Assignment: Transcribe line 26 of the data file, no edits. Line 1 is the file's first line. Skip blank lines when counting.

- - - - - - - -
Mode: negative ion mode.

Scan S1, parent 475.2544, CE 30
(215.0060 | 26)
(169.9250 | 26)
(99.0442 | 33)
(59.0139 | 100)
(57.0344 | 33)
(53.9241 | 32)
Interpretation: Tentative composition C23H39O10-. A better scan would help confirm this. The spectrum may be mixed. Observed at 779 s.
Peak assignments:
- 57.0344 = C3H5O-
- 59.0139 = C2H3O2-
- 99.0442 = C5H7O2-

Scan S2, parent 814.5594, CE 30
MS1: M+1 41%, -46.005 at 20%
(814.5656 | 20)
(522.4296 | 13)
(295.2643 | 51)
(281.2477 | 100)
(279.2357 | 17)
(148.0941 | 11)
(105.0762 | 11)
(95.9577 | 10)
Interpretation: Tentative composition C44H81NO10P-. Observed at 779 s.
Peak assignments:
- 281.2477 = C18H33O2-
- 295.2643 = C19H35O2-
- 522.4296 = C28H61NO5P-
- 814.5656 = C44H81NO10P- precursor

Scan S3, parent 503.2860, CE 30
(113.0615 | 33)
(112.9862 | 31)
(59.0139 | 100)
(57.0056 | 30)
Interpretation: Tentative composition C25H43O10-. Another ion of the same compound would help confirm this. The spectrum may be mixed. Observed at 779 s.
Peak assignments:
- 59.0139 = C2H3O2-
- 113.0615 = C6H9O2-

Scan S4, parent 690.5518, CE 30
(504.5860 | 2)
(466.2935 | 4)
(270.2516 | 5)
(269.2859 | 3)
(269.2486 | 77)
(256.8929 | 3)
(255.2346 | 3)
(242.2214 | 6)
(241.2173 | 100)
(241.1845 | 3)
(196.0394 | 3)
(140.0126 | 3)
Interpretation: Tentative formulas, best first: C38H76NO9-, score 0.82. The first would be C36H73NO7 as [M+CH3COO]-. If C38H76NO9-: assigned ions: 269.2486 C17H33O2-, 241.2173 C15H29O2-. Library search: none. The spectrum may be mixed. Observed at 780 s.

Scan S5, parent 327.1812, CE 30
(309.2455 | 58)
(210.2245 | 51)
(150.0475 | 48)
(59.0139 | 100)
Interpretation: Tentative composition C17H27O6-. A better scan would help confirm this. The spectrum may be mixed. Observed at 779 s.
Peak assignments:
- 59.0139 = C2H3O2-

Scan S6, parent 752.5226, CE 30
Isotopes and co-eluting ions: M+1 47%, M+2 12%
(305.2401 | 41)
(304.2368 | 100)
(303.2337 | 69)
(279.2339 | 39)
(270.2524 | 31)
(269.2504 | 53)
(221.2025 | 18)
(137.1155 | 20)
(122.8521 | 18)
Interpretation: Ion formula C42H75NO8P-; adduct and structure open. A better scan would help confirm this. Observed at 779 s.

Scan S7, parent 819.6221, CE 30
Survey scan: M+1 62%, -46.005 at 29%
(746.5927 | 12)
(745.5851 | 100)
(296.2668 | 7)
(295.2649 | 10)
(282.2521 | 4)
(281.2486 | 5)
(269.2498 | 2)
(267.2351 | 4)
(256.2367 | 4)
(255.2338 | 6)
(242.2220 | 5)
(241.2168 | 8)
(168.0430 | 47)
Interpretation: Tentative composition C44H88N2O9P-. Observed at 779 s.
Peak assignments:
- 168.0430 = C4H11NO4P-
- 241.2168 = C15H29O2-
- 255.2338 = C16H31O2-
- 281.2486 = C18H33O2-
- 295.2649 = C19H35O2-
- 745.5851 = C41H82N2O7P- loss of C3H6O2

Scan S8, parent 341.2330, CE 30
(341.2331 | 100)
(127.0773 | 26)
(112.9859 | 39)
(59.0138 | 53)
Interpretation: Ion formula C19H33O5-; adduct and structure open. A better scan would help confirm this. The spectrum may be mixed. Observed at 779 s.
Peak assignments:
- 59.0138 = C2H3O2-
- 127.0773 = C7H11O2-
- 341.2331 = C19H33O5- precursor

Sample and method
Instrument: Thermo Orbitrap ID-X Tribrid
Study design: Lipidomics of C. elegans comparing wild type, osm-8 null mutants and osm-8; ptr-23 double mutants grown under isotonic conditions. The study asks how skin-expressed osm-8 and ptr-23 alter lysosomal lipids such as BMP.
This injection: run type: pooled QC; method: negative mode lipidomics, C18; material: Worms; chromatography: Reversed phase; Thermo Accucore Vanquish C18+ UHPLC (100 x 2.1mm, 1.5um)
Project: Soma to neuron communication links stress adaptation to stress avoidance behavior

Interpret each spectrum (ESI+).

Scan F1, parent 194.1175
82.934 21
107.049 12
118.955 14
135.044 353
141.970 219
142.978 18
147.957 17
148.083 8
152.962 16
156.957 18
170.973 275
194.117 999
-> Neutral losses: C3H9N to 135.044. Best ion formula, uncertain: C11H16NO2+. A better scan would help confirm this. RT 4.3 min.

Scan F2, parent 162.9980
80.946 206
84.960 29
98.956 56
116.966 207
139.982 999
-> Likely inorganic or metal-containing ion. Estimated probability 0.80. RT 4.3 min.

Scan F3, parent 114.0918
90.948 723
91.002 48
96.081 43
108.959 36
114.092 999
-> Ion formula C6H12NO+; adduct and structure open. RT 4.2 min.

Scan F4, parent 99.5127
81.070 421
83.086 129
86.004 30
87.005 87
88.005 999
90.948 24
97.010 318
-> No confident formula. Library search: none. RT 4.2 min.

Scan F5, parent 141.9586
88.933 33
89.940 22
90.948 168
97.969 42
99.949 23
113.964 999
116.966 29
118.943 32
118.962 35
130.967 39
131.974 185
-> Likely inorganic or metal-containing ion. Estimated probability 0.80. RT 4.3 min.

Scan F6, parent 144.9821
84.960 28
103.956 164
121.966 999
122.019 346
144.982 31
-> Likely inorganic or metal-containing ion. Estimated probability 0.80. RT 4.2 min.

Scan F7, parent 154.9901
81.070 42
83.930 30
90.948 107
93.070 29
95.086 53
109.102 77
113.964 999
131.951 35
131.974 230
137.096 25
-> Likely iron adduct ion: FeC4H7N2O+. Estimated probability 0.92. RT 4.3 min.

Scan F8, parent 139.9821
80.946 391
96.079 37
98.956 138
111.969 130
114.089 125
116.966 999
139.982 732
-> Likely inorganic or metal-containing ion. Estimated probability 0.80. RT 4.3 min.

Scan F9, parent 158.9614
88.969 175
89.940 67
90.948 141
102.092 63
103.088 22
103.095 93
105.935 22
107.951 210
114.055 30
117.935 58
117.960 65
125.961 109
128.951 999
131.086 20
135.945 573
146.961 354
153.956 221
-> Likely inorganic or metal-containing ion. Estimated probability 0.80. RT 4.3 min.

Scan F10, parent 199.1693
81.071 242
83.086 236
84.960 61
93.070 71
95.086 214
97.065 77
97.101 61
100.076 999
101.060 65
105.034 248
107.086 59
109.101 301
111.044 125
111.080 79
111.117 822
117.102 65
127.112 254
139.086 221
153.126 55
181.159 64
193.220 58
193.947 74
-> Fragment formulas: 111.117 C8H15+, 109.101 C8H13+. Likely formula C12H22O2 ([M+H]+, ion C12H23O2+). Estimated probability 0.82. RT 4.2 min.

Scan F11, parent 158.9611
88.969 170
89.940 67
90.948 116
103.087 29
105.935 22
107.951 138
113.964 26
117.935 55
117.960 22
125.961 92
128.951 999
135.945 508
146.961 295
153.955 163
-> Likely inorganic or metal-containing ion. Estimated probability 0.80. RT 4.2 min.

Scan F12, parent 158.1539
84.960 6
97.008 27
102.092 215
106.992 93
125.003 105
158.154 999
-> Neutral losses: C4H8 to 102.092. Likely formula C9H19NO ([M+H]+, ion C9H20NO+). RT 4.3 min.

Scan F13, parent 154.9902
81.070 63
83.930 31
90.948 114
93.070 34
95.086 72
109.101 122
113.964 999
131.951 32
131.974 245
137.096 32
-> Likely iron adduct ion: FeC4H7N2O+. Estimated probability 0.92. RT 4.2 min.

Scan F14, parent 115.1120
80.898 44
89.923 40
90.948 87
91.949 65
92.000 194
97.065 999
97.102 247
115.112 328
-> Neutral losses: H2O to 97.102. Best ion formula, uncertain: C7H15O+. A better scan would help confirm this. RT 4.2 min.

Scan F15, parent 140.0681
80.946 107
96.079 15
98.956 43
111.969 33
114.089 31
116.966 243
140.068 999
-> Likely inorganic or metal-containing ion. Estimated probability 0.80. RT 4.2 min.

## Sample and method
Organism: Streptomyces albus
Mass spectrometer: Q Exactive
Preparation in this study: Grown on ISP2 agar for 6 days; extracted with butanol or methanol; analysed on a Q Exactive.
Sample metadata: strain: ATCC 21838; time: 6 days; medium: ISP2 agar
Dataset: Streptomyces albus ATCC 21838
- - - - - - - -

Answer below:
- 281.2477 = C18H33O2-